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Migration and modernity and identity in east asia (MWWHA 2016)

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A dramatic increase in physical mobility is a hallmark of the transition to modernity in any society. The combination of economic industrialization, mechanization of transportation and proletarianization of labor makes migration necessary for effective development. This paper will examine concepts of modernity to elucidate the central role played by migration in transition to economic, social, cultural, and political modernity. Changes in internal and external migration in 19th and 20th century China, Japan, and Korea will be examined along with conventional historiographical periodization to see how understanding modernity as movement can and should alter our understanding of East Asian history.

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Migration and modernity and identity in east asia (MWWHA 2016)

  1. 1. Migration and Modernity (and Identity) in East Asia Jonathan Dresner Pittsburg State University MWWHA 2016
  2. 2. • History is more sensible when a mobile, not static, population is assumed. • Many definitions and descriptions of modernity fail to include new patterns and volumes of human movement as a primary component. • Modernization -- the transition to economic and social modernity -- cannot happen without migration. • Nationalist identity, a core component of modernity, frequently obscure migration.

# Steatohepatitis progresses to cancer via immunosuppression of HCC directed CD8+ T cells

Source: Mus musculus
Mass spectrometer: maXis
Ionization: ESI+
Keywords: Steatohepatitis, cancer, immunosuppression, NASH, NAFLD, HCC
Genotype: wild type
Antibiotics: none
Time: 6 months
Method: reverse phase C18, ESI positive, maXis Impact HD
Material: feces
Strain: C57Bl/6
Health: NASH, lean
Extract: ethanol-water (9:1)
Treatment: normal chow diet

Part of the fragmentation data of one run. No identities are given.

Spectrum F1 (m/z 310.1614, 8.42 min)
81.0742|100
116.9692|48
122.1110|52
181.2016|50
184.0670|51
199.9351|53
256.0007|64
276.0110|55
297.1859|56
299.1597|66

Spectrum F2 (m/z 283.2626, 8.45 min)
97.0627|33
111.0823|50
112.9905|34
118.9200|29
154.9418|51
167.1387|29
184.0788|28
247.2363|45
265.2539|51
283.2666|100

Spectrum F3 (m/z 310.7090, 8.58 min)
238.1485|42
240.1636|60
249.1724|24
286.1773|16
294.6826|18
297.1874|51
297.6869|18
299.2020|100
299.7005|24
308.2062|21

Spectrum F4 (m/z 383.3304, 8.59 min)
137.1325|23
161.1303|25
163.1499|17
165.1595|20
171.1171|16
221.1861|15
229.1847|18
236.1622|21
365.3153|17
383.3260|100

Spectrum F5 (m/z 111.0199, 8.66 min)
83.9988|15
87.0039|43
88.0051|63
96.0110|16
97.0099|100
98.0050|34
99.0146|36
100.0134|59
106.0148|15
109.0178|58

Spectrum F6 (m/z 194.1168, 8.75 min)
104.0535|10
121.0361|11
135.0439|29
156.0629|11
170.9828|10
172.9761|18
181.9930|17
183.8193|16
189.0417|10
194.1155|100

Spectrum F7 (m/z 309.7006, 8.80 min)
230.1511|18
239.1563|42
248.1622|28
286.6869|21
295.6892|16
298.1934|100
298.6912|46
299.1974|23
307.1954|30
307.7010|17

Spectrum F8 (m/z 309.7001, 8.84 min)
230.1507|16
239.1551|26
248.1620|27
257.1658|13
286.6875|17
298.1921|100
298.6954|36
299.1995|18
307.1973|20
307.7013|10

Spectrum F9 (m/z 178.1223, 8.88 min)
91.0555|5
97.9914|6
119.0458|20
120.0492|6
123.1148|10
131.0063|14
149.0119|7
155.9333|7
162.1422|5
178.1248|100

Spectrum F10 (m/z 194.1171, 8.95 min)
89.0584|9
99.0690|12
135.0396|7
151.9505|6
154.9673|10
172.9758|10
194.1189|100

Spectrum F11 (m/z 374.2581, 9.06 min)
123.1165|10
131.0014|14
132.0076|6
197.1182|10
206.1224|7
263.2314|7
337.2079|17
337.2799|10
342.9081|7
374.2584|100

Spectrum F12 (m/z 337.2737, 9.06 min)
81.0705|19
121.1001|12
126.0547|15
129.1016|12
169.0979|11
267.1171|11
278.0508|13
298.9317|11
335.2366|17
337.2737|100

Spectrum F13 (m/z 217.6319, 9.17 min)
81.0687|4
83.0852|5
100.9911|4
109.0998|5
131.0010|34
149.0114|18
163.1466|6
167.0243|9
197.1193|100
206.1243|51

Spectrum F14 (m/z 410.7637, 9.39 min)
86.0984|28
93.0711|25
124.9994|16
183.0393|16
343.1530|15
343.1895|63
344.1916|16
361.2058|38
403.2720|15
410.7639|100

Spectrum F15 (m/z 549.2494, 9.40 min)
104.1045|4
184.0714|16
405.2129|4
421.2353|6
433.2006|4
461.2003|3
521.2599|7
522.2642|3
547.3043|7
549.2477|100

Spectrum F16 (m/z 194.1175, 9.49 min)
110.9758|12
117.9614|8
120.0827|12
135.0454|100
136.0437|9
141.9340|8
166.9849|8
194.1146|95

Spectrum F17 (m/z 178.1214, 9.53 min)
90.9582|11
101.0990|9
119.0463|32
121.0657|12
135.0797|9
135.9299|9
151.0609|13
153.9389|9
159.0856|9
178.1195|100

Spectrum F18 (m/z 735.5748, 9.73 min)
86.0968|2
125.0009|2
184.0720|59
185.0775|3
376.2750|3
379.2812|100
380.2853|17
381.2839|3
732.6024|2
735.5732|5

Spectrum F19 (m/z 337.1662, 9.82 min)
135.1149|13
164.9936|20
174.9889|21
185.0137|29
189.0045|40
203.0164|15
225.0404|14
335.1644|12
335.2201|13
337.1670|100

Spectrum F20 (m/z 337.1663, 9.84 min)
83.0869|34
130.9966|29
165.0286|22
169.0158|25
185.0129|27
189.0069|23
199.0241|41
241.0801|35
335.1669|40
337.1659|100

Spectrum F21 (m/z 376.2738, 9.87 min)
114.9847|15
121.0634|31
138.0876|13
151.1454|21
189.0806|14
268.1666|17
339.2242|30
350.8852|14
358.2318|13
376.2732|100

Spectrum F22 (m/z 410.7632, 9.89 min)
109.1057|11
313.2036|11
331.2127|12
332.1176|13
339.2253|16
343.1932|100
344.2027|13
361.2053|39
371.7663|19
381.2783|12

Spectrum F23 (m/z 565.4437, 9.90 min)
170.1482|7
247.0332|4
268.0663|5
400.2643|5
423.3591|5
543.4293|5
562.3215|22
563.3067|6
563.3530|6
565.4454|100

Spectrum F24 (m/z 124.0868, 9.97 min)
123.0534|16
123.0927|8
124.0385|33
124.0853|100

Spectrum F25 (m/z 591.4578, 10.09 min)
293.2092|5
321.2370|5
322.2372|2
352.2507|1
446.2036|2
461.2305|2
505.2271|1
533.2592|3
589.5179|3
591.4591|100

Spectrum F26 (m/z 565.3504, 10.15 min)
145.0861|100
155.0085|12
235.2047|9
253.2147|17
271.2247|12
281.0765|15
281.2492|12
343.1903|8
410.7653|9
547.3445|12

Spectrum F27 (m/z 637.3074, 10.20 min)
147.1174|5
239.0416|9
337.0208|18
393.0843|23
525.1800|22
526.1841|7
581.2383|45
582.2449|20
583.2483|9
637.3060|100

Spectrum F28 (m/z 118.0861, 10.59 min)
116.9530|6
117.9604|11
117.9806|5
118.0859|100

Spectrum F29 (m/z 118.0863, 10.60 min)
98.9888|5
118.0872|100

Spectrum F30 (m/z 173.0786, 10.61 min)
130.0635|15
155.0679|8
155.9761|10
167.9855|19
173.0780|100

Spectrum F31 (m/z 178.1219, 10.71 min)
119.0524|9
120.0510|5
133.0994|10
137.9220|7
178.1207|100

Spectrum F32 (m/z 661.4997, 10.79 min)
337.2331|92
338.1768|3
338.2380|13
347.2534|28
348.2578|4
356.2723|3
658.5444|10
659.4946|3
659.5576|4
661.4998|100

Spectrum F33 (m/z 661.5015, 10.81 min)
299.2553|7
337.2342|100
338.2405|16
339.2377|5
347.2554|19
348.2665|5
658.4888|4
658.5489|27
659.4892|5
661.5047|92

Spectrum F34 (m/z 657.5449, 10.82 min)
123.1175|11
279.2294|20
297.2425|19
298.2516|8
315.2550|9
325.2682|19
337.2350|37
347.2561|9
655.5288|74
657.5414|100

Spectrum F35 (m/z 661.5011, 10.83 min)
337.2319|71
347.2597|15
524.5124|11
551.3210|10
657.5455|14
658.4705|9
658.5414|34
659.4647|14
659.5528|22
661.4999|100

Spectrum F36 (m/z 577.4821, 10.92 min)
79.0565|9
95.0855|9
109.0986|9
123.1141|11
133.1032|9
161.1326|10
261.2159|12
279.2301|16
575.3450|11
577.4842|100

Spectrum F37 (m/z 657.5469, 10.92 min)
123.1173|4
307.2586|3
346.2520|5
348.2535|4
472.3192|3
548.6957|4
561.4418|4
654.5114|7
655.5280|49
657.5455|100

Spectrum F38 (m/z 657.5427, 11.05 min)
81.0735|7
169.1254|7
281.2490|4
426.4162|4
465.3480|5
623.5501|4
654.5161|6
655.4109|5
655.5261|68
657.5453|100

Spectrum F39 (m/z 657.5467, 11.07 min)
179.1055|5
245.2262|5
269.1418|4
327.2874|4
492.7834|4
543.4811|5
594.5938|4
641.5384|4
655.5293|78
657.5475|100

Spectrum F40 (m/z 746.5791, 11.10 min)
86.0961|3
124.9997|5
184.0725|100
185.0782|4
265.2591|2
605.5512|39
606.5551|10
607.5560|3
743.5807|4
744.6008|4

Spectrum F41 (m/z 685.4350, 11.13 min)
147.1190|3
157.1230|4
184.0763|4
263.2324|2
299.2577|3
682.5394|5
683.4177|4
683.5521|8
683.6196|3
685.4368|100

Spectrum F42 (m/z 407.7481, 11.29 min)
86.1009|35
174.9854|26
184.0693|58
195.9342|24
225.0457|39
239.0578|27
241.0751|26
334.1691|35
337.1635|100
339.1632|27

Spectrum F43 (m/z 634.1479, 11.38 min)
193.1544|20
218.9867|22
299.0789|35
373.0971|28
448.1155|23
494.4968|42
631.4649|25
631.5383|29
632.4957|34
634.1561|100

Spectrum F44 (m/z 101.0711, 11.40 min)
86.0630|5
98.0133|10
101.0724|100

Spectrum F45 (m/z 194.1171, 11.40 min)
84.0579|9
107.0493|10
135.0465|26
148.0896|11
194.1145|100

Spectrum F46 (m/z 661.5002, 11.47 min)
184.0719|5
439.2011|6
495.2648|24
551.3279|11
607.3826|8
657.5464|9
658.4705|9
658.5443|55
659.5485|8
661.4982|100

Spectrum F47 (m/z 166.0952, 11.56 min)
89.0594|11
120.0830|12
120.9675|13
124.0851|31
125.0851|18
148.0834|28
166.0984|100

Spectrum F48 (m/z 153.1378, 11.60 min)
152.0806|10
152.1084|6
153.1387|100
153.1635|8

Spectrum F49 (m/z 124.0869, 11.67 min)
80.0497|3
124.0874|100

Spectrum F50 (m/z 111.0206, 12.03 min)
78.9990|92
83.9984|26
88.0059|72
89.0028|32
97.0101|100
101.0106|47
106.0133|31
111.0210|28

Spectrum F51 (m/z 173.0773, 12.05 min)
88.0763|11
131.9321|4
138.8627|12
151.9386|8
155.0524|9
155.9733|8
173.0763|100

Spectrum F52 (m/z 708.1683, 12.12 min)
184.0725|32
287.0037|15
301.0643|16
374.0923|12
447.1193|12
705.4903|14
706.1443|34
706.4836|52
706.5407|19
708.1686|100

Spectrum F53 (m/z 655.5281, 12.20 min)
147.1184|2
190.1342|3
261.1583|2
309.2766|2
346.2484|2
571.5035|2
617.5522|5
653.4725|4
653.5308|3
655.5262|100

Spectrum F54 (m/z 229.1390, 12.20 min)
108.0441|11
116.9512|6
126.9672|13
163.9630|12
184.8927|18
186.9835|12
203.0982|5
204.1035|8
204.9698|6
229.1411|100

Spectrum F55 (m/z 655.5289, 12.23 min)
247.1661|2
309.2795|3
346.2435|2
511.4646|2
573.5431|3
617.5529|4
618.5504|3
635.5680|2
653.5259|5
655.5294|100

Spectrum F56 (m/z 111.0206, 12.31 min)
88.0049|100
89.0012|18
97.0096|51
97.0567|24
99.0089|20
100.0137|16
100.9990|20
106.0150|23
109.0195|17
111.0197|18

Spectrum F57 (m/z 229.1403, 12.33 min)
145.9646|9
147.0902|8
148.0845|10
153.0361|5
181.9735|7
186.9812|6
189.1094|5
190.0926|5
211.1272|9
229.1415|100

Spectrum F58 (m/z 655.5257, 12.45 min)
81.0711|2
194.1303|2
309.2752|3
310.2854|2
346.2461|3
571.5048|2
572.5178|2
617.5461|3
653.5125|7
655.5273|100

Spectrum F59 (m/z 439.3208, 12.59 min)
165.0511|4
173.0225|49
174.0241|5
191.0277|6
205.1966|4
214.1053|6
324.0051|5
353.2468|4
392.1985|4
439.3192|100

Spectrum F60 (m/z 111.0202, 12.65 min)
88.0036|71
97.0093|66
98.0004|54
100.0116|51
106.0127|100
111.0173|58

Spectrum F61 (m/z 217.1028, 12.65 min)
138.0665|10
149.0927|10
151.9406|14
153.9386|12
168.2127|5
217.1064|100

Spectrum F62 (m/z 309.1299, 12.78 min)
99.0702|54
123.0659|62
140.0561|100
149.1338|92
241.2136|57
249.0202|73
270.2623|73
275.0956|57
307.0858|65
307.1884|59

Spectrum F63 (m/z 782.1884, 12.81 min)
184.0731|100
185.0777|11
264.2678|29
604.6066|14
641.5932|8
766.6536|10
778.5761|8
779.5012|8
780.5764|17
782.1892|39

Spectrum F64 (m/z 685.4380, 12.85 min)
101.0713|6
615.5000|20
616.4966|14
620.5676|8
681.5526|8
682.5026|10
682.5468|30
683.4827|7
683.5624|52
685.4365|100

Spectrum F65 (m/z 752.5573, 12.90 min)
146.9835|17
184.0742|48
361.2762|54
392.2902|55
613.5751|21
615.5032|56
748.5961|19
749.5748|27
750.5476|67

3. 3. Consensus definition of modernity without migration • industrialization, labor markets, wage labor • constitutionalism, and increasing emphasis on rights and needs of the people • a public sphere • nationalism and imperialism • individualism • rational, scientific and technological development; increasing application of bureaucratic, scientific, and technological methods • anti-traditionalism and opportunistic future- orientation
  4. 4. Osterhammel's 19th C. • Asymmetrical efficiency growth: industrialization and innovation, frontier development, military might, state control of citizenry • Mobility increased in scale, speed, infrastructure • Asymmetrical reference density: information mobility, discourse of "the West," non-Western studies • social and legal equality as an ideal, in tension with creation of a new hierarchy of nations and races. • emancipation, including democratization (pressure towards, if not success in), and legitimation of colonialism/imperialism as emancipatory
  5. 5. East Asia and Migration: Japan • Early Modern: dekasegi seasonal migrant workers, high levels of urbanization, national highways, elite mobility • Modern: population registration, but mostly free. Railroads and conscription. • Steady emigration of labor, regionally specific internal migration, and government- sponsored colonial migrations. Students. • Postwar colonial return migration.
  6. 6. East Asia and Migration: Japan • 1990s return migration program: Assumption that Overseas Japanese descendants would be easier to assimilate than non-Japanese immigrants. – Emigration as frontier settlement, colonial migration erased. – Kenjinkai and kibei emphasize cultural continuity – Japanese essentialism, Nihonjinron assumes unchanging cultural core. Internal diversity obscured.